Finally, the Steering Committee also included members of the Division’s Retail Strategy Task Force (RSTF) who, in collaboration with the SEC’s Office of Investor Education and Advocacy, issued an Investor Alert warning of potential COVID-19-related scams targeting retail investors, highlighting specific types of frauds investors should be wary of, and providing specific steps that retail investors could take to protect themselves.

Retail Investor Protection

Staff across the Division continued to work to protect retail investors from threats apart from those related to COVID-19. Cases in this area span a wide range of conduct, and address violations that affected a variety of investor populations, including seniors, the Hispanic community, African immigrants, Amish and Mennonite community members, police officers and other first responders, and cadets at the U.S. Air Force Academy.

In addition, staff, and particularly the RSTF, worked to educate vulnerable investors about potential scams targeting members of identifiable groups, such as religious or ethnic communities, the elderly, or the differently abled. For example, in Fiscal Year 2020, the RSTF helped create a video designed to teach investors in the Deaf, Hard of Hearing, and Hearing Loss communities about how to spot frauds in their communities. This was tied to the Commission’s September 2020 action against a Swedish national living in Thailand who allegedly conducted a multi-million dollar online offering fraud that victimized thousands of retail investors worldwide. According to the complaint, at least 847 of the investors were members of a community for the Deaf that invested more than $2 million in the scheme since 2015 as their retirement investment.

Preserving Market Integrity

As a number of the Commission’s enforcement actions demonstrate, the Division remains focused on uncovering violations at major financial institutions over the last year. Such matters are essential to maintaining the integrity of the securities markets.

One market structure issue that has been a major area of ongoing focus is the “pre-release” of American Depository Receipts (ADRs). ADRs are U.S. securities that represent foreign shares of a foreign company and require a corresponding number of foreign shares to be held in custody at a depositary bank. The practice of pre-release allows ADRs to be issued without the deposit of foreign shares, provided the broker receiving them has an agreement with a depositary bank and the receiving broker or its customer owns a number of foreign shares that corresponds to the number of shares the ADRs represent. Since late 2018, and continuing through Fiscal Year 2020, the Commission has brought enforcement actions against depositary banks and brokers comprising some of the world’s largest financial institutions, including JP Morgan Chase, Citibank, and Merrill Lynch, for engaging in improper conduct that undermined market integrity in connection with the “pre-release” of ADRs. In total, the Commission brought actions against 15 firms and 4 individuals, ordering more than $432 million in disgorgement and penalties. This important initiative, which has now concluded, illuminated misconduct in the gateway to U.S. markets for issuers from across the world.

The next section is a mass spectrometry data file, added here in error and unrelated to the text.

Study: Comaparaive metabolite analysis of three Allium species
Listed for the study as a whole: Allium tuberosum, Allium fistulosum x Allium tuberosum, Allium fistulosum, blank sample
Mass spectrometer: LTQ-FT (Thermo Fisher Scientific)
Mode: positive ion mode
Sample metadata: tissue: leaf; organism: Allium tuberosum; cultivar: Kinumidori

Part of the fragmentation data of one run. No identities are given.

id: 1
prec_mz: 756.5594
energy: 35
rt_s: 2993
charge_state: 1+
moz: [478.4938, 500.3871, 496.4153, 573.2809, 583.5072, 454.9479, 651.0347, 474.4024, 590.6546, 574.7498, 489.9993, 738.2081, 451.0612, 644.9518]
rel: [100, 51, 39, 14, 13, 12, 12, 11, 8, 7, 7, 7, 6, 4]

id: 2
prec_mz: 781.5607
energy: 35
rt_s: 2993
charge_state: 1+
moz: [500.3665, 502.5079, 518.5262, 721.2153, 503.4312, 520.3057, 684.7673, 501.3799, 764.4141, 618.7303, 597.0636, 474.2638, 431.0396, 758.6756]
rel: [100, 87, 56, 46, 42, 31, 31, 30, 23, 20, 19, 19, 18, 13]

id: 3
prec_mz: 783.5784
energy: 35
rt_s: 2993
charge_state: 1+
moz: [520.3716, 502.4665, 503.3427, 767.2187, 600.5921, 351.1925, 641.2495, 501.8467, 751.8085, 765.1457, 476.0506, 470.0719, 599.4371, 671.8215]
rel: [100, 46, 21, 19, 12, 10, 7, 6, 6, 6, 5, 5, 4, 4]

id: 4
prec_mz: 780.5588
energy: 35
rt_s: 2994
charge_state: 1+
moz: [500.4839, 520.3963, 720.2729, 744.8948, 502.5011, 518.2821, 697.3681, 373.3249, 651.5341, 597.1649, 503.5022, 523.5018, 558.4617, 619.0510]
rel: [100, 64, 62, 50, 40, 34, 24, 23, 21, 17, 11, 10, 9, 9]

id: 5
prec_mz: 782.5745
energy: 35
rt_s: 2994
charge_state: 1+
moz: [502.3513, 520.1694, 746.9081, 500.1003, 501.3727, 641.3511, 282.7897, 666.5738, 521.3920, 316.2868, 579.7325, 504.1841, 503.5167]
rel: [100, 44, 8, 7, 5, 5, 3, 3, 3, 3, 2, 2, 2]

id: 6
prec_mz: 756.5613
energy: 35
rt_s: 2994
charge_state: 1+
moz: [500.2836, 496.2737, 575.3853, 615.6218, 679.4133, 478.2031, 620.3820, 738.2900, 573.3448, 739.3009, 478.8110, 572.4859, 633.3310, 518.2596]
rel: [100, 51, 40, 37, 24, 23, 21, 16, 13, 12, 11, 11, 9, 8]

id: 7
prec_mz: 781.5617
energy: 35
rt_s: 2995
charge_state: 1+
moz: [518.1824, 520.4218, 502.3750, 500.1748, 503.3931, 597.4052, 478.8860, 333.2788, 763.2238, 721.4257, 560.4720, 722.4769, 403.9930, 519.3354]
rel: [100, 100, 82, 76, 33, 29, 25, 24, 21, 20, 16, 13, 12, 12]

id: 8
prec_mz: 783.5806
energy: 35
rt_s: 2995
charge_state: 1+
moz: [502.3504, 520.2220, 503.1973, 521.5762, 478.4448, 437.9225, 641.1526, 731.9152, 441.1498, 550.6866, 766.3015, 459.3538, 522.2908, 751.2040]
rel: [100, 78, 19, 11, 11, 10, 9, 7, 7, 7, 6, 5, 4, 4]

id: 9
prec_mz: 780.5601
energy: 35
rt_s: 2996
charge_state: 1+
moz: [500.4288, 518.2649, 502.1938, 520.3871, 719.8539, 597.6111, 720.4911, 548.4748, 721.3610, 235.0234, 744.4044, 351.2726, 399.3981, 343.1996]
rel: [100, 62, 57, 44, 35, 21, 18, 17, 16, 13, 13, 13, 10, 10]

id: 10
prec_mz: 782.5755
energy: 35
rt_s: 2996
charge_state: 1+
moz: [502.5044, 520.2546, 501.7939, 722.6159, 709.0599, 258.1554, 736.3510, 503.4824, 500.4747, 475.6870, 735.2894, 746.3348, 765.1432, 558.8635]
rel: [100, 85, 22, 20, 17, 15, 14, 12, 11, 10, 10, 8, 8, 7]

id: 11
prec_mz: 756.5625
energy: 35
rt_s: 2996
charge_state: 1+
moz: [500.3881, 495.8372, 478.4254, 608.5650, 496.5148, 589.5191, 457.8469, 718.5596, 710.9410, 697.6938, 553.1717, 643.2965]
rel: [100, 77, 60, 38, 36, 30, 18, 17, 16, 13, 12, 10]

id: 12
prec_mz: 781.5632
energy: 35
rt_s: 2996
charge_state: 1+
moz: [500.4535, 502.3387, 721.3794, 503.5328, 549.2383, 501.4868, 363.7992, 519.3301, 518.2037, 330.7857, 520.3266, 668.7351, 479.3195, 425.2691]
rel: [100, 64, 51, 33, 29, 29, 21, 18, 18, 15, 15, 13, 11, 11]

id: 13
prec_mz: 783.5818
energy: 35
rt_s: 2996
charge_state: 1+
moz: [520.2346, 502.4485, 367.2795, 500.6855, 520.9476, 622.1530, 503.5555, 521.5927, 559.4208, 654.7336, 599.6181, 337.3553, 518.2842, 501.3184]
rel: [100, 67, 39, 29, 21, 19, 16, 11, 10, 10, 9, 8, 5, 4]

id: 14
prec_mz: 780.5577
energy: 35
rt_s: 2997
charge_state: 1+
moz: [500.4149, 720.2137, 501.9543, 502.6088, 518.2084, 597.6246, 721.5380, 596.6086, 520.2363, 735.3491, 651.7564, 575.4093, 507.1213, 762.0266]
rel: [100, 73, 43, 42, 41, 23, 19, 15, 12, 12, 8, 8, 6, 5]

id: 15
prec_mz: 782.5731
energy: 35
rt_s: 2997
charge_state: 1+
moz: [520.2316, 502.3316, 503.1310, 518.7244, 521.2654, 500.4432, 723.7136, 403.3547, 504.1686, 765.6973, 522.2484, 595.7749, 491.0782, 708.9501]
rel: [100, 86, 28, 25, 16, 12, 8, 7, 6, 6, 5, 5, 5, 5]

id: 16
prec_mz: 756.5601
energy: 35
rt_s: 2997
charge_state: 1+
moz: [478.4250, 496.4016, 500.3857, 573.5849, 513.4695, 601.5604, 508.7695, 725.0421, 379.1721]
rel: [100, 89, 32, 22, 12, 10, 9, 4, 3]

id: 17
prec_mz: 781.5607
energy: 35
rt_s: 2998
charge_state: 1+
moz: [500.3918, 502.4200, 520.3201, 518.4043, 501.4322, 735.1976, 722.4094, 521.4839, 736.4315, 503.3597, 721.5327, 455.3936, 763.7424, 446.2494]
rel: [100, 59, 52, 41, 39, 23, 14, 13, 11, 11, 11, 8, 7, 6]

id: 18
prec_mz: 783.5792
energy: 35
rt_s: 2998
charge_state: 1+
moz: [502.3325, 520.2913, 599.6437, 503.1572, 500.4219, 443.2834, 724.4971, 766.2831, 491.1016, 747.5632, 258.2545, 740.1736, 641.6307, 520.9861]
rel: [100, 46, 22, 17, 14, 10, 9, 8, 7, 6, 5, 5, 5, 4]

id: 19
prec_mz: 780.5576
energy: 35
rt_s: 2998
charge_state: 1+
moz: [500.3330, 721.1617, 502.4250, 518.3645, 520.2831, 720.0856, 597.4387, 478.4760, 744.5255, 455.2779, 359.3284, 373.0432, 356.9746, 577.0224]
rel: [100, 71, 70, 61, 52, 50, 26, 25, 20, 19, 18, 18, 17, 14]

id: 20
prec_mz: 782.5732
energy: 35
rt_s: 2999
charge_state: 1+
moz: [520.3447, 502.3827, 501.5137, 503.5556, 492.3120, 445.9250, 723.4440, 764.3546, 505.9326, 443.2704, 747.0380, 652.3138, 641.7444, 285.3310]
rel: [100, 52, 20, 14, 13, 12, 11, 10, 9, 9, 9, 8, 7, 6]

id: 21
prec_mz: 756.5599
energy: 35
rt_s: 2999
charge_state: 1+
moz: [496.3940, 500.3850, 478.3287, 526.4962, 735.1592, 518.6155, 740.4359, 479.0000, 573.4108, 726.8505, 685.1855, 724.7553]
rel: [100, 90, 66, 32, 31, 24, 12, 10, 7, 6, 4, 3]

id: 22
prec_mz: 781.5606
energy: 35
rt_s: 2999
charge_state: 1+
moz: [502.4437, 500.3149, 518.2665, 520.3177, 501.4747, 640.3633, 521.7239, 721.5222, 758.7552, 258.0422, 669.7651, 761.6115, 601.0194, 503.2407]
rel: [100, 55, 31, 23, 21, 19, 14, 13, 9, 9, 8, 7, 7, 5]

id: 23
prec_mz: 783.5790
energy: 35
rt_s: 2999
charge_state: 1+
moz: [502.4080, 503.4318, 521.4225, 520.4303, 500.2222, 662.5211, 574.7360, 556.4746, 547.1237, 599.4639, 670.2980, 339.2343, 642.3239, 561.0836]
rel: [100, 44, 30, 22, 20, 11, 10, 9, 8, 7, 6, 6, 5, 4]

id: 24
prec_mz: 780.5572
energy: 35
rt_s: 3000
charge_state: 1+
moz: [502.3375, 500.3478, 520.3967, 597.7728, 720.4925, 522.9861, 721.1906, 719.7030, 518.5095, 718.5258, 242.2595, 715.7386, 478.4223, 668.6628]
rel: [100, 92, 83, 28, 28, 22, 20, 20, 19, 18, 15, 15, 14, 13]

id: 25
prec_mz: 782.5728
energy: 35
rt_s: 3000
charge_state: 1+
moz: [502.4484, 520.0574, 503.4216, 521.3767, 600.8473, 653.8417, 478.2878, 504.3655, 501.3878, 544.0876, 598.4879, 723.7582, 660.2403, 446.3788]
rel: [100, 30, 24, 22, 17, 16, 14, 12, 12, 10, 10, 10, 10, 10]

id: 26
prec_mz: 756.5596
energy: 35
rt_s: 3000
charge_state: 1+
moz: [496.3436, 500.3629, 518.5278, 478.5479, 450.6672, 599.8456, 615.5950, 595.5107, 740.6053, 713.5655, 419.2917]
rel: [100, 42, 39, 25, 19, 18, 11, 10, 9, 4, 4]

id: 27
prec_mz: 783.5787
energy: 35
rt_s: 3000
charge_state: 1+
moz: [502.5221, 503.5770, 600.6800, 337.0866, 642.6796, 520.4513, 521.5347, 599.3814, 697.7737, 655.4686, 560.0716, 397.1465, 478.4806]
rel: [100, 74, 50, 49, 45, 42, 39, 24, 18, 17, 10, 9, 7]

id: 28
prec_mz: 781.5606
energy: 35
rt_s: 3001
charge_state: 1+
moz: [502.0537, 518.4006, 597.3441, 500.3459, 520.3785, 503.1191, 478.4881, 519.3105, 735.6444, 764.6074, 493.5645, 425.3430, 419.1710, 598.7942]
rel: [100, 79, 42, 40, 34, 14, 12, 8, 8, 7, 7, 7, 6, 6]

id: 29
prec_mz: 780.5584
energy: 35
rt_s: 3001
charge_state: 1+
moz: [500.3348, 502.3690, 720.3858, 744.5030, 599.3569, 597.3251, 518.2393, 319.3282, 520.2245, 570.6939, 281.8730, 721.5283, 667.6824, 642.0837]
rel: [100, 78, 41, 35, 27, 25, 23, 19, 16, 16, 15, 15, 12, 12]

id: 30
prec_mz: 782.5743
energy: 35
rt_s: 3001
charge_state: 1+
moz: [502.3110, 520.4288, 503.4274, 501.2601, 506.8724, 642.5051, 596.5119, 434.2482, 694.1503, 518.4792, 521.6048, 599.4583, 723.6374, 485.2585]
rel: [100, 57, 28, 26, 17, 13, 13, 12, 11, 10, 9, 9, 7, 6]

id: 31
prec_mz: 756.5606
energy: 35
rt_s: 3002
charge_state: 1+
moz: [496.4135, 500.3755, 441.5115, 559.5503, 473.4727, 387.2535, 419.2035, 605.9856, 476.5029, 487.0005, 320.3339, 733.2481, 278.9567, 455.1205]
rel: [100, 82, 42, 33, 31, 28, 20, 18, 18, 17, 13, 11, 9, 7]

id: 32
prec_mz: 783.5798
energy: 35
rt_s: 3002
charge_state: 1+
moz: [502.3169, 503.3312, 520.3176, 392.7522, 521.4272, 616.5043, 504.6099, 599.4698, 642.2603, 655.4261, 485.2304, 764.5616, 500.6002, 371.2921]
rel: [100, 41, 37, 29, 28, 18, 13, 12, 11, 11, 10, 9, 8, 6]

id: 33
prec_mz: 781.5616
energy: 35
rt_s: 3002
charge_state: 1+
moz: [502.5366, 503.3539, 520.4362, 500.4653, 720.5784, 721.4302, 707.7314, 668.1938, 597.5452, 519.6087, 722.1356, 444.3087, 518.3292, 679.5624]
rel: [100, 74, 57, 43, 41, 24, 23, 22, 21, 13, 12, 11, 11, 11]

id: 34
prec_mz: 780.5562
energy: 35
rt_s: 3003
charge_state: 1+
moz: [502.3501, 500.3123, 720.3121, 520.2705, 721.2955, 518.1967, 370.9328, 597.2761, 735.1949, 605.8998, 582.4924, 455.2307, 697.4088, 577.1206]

In 2020, the Commission also brought several actions in connection with order routing practices. In May 2020, the Commission charged Bloomberg Tradebook LLC with making material misrepresentations and omitting material facts about how the firm handled certain customer trade orders. The Commission found that Tradebook allowed unaffiliated broker-dealers to make order routing decisions for certain customer orders, contradicting its marketing materials, which represented that orders would be routed by Tradebook’s own “advanced” technology. In August 2020, the Commission charged affiliated registered investment advisers WBI Investments Inc. and Millington Securities Inc. with making material misrepresentations to clients about compensation Millington received in an institutional payment for order flow arrangement for routing client orders to certain brokerage firms for execution.

Nationally recognized statistical rating organizations (NRSROs), or credit rating agencies, also play a critical role in ensuring market integrity. Over the last year, the Commission brought several actions addressing issues in the credit rating process. For example, the Commission charged Morningstar Credit Ratings LLC with violating a conflict of interest rule designed to separate credit ratings and analysis from sales and marketing efforts, finding that Morningstar had permitted a wholesale integration of its ratings analysts into its business development efforts. The Commission also instituted two actions against Kroll Bond Rating Agency, Inc. (KBRA) relating to the rating of commercial mortgage-backed securities (CMBS) and of collateralized loan obligation (CLO) combination notes. In connection with the CMBS ratings matter, the Commission found that KBRA permitted analysts to make adjustments that had a material effect on the final ratings, but did not require any analytical method for determining when and how those adjustments should be made, and that KBRA’s internal controls failed to monitor whether analysts were making adjustments at the loan level, as KBRA’s procedures required, or at the portfolio level. With regard to the CLO combo notes matter, the Commission found that KBRA’s policies and procedures were not reasonably designed to ensure that KBRA rated the notes in accordance with their terms.